In the early Church, those newly baptized at Easter received white baptismal robes that would be worn at Mass each day of Easter Week. The Sunday after Easter was therefore called Dominica in Albis Depositis ("Sunday in Setting Aside the White Garments"). This serves as a reminder to us all that the Easter season was originally a special season for the newly baptized, a time for them to “process” (as we might say nowadays) their Easter experience.
One of the ways they did that - and the rest of the Church still does that at Easter Time - is through the daily reading of the Acts of the Apostles. Acts is a continuation of the Gospel according to Luke. It continues the story after the Risen Lord’s ascension and is Luke’s account of the experience of the apostolic Church and of its growth & expansion – an experience summed up in the title of a certain children’s book version of Acts that came out some 20 or so years ago, called Good News Travels Fast.
Today’s 1st reading from the Acts of the Apostles [Acts 4:32-35] describes the life of the Christian community in Jerusalem. Of all the things that might have been mentioned (many of which are mentioned elsewhere), 2 aspects of the life of those 1st Christians are emphasized: first, the powerful witness of the apostles to the reality of the resurrection, and, second, the dramatic transformation in people’s behavior that resulted from that and then in turn became itself a powerful form of witness.
The prominence of the apostles in this account reflects their prominence in the early Church, not only as those chosen by Jesus to be among his closest companions during his lifetime but also as those designated by the Risen Christ to be witnesses that the same Jesus who had lived and died was now risen from the dead and to proclaim this message to the entire world.
The power of that witness was demonstrated for all the world to see not only in the exciting and miraculous deeds done by and among the 1st Christians but also - and especially – by their way of life. In a world torn by conflict and division, the community of believers strove to be of one heart and mind. In a world divided between rich and poor, between “haves” and “have nots,” no one claimed that any of his possessions was his own, but they had everything in common.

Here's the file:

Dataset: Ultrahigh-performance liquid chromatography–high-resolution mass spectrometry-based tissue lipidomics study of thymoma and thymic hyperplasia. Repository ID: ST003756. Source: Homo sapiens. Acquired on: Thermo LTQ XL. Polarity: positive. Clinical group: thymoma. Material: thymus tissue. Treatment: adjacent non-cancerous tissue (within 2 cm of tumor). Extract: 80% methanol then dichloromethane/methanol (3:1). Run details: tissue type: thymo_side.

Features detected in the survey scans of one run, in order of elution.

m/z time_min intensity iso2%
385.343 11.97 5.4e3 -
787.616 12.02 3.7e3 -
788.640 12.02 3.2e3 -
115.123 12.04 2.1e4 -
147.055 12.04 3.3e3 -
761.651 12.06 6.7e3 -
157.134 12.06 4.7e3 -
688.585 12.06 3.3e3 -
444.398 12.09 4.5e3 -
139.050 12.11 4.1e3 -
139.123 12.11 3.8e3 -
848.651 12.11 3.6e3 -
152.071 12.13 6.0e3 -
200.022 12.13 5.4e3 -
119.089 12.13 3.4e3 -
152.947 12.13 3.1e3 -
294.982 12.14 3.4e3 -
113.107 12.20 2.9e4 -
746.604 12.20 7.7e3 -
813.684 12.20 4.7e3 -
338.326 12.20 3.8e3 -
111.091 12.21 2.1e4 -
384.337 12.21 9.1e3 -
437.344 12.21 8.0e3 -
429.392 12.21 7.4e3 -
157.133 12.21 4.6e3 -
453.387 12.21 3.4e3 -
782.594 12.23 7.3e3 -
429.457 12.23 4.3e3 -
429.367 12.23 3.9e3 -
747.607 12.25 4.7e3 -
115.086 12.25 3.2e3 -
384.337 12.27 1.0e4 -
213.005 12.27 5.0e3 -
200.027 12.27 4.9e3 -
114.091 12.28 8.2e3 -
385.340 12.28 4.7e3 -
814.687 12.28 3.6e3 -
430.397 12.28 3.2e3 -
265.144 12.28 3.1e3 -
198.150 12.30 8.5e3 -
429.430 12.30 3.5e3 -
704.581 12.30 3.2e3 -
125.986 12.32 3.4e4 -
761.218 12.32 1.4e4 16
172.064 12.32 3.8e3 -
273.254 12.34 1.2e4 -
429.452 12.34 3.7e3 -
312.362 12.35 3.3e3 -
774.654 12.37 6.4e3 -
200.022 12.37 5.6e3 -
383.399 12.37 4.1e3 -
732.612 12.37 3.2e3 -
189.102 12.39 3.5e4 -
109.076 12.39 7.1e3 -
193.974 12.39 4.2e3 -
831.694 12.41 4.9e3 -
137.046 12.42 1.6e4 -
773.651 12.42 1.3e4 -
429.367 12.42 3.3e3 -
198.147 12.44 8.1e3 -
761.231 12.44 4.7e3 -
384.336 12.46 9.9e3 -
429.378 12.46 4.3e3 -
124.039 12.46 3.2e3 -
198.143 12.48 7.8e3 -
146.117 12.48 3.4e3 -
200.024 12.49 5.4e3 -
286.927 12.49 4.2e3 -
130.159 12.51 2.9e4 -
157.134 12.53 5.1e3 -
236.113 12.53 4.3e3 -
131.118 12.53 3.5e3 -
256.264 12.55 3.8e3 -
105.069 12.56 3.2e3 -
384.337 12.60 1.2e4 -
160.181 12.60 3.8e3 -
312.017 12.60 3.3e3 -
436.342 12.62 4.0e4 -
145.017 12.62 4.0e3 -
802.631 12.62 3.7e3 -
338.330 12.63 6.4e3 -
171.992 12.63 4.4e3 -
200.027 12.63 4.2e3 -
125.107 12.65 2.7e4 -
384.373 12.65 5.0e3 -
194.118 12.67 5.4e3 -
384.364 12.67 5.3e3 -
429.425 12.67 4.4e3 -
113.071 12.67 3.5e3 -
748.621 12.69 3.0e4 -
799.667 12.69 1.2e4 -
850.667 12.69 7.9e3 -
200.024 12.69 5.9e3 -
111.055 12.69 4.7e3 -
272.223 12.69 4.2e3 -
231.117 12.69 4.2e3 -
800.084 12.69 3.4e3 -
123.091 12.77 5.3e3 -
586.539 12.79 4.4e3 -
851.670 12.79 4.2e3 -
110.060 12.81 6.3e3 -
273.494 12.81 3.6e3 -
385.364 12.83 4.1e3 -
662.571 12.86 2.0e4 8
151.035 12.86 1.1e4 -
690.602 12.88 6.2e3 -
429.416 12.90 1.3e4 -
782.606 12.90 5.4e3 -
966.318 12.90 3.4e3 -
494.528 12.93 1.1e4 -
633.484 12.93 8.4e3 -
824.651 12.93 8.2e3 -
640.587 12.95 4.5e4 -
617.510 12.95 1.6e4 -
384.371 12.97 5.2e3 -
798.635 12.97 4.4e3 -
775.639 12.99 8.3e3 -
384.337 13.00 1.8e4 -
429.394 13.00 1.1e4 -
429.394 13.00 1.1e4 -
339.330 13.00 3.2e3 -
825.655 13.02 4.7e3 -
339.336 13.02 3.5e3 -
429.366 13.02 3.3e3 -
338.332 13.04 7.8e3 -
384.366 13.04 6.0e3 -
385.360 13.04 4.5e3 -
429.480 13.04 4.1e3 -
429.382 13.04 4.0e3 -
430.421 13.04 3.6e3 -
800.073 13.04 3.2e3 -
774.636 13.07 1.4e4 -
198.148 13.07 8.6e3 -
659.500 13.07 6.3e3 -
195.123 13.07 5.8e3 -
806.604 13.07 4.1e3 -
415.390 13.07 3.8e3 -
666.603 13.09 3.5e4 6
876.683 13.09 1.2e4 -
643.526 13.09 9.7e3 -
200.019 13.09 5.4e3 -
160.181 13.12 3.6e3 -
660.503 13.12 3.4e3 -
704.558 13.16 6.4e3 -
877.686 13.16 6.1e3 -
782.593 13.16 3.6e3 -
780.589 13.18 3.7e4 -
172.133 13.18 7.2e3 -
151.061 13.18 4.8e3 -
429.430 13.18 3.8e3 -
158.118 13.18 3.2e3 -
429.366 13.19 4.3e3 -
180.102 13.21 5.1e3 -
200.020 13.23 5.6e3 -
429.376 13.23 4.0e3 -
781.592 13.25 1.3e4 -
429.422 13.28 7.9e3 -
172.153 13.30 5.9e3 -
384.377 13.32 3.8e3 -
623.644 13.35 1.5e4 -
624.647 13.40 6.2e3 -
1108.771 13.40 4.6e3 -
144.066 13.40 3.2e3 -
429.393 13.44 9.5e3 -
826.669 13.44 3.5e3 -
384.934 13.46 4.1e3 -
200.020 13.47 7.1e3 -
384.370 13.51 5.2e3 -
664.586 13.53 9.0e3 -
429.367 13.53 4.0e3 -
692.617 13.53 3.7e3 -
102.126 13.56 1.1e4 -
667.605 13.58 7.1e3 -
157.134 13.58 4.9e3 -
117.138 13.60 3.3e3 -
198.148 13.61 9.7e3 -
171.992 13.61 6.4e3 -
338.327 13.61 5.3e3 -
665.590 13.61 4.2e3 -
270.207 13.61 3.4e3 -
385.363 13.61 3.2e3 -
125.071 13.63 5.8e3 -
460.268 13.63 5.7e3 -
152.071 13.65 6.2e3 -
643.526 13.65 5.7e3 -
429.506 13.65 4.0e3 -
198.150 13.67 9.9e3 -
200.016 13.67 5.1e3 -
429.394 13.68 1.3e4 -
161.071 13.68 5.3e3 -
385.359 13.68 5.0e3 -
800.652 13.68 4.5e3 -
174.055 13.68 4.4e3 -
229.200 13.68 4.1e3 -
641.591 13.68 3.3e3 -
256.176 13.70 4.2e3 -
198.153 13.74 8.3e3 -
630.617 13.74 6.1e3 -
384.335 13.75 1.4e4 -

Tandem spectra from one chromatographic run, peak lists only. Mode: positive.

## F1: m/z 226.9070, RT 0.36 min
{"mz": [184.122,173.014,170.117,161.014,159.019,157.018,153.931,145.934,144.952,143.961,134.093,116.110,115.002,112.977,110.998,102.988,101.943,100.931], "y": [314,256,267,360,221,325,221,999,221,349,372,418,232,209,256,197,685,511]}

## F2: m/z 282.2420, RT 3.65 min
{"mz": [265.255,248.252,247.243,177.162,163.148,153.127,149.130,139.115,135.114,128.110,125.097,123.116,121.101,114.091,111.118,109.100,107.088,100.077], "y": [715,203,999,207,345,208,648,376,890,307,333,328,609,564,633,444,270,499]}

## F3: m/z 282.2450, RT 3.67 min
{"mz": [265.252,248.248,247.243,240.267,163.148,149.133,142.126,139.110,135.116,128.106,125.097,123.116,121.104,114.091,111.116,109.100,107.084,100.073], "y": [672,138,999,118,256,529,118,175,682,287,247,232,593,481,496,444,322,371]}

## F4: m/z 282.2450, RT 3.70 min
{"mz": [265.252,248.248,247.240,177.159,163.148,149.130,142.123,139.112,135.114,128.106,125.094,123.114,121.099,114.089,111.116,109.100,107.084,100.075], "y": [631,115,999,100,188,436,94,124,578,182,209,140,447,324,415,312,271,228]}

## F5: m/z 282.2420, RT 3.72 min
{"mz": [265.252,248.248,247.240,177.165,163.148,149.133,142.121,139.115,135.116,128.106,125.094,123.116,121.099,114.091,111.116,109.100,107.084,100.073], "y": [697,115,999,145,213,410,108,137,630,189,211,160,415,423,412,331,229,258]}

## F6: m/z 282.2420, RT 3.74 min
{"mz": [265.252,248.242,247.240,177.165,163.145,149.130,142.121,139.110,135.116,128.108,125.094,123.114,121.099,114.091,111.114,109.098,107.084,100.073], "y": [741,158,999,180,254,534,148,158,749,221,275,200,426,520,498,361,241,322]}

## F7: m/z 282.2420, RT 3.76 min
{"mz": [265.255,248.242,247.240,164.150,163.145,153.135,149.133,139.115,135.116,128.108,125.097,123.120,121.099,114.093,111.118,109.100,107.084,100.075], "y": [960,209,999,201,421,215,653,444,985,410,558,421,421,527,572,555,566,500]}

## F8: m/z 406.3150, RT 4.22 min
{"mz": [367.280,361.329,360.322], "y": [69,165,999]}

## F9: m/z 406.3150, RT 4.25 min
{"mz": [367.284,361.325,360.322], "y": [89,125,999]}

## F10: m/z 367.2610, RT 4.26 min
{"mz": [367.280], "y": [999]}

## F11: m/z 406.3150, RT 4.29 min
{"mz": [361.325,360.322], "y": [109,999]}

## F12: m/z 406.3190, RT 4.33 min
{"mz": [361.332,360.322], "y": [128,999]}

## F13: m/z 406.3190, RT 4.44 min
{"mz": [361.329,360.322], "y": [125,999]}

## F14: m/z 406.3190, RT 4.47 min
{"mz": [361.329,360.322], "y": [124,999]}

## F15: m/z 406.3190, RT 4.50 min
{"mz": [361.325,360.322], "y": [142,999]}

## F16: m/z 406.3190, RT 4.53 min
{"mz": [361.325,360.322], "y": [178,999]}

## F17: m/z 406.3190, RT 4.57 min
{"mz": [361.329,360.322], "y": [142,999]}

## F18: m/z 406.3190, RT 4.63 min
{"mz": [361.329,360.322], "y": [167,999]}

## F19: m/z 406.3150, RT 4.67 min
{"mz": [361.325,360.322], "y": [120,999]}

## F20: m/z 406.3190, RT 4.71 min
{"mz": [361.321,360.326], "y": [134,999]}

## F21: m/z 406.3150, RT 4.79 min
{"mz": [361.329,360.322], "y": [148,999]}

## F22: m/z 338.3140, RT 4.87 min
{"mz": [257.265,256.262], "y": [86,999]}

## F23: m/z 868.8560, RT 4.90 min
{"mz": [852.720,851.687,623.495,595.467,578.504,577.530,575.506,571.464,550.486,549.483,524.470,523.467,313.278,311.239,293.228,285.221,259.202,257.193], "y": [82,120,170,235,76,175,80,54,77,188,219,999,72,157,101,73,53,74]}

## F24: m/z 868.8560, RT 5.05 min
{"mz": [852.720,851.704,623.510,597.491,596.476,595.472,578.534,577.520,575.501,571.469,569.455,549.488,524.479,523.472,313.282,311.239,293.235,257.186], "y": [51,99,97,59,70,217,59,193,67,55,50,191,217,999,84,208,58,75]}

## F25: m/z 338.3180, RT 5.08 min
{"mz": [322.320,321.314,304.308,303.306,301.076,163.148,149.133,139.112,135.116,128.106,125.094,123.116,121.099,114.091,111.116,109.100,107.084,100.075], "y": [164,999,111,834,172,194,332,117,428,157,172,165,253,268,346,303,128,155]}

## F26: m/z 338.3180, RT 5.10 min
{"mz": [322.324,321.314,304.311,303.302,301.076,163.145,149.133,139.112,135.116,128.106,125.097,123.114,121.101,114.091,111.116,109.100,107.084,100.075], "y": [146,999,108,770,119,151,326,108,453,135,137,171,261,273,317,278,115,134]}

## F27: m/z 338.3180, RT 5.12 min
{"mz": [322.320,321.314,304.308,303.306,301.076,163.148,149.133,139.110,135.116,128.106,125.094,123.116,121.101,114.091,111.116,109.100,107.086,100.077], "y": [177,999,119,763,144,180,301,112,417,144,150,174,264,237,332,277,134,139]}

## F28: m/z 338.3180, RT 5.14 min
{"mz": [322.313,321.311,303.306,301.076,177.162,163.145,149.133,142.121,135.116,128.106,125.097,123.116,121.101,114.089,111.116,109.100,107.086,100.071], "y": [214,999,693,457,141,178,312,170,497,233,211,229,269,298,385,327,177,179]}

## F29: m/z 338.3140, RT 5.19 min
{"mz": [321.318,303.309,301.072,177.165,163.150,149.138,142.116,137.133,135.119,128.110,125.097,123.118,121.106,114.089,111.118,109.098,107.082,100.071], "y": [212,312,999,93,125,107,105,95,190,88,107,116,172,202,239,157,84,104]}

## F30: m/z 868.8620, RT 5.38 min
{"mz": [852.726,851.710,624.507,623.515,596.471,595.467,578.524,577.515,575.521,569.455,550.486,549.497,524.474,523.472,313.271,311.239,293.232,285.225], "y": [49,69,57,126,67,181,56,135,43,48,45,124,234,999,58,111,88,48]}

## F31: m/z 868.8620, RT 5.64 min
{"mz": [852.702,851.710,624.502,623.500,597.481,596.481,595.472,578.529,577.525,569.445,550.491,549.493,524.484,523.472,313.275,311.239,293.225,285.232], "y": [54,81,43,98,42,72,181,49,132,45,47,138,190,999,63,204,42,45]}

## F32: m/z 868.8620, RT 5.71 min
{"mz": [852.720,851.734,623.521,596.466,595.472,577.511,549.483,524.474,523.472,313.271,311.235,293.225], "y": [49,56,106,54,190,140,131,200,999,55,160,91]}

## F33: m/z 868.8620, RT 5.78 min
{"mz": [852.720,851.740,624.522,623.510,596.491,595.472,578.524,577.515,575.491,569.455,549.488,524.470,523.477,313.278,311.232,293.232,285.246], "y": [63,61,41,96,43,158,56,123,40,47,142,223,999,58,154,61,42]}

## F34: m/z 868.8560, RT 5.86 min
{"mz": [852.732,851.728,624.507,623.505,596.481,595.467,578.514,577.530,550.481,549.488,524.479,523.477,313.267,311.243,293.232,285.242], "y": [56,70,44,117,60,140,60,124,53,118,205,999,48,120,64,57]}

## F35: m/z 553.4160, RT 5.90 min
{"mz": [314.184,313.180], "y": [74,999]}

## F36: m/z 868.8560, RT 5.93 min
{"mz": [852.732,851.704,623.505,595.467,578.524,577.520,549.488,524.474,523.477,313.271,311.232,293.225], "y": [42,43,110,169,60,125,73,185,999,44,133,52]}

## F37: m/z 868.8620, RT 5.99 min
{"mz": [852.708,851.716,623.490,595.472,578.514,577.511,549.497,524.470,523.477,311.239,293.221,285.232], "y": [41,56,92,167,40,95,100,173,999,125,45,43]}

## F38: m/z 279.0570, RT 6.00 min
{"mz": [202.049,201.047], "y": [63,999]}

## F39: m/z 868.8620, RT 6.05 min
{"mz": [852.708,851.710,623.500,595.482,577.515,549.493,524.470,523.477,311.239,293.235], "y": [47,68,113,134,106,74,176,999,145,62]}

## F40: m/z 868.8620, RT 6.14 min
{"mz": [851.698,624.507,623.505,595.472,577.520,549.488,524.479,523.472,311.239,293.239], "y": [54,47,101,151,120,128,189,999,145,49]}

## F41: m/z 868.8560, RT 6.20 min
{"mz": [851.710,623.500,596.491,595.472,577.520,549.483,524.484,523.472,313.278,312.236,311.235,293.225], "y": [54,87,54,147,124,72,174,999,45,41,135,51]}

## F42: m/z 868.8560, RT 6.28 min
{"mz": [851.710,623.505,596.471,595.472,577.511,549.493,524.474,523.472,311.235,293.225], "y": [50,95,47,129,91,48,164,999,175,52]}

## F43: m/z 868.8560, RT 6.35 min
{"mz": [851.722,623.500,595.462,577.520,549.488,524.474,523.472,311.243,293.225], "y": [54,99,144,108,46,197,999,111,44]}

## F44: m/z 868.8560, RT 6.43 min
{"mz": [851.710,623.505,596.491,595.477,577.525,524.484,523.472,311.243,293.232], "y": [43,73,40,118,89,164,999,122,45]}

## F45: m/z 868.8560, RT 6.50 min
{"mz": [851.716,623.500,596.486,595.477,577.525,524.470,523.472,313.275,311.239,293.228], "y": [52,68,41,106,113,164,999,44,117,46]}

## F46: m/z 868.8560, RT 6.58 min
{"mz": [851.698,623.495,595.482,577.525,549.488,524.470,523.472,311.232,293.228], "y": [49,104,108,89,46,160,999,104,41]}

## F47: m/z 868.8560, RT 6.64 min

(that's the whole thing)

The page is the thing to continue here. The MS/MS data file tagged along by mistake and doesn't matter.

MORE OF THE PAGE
As the successors of the apostles, the bishops of the Church represent our link back across time to the Apostolic Church, of whose faith we are the inheritors and of whose witness we are the beneficiaries. As successors of the apostolic college and members of the world-wide College of Bishops, the bishops of the Church also represent our link – one local church to another – uniting us across space as well as time with believers of every race, language, nation, and way of life.
The world in which we live seems overall to be much more characterized by doubt and cynicism than by faith and hope. All the more necessary, then, is the living witness of the Church to the presence of the Risen Christ in our midst and his continued action in the world through his Body, the Church. In the world in which we now live, it is division – not unity – that remains fundamental to the human condition. Social, economic, ethnic, linguistic, national, and generational divisions form the structural fabric of human relations. All the more necessary, then, is the living witness of the Church to a new order of relationships linking people and communities of every race, language, nation, and way of life – challenging us all, individually and collectively, to live as changed people because of the presence of the Risen Christ in our midst, as witnessed by his continued action in the world through his Body, the Church.
Homily for the 2nd Sunday of Easter (Divine Mercy Sunday), Immaculate Conception Church, Knoxville, TN, April 15, 2012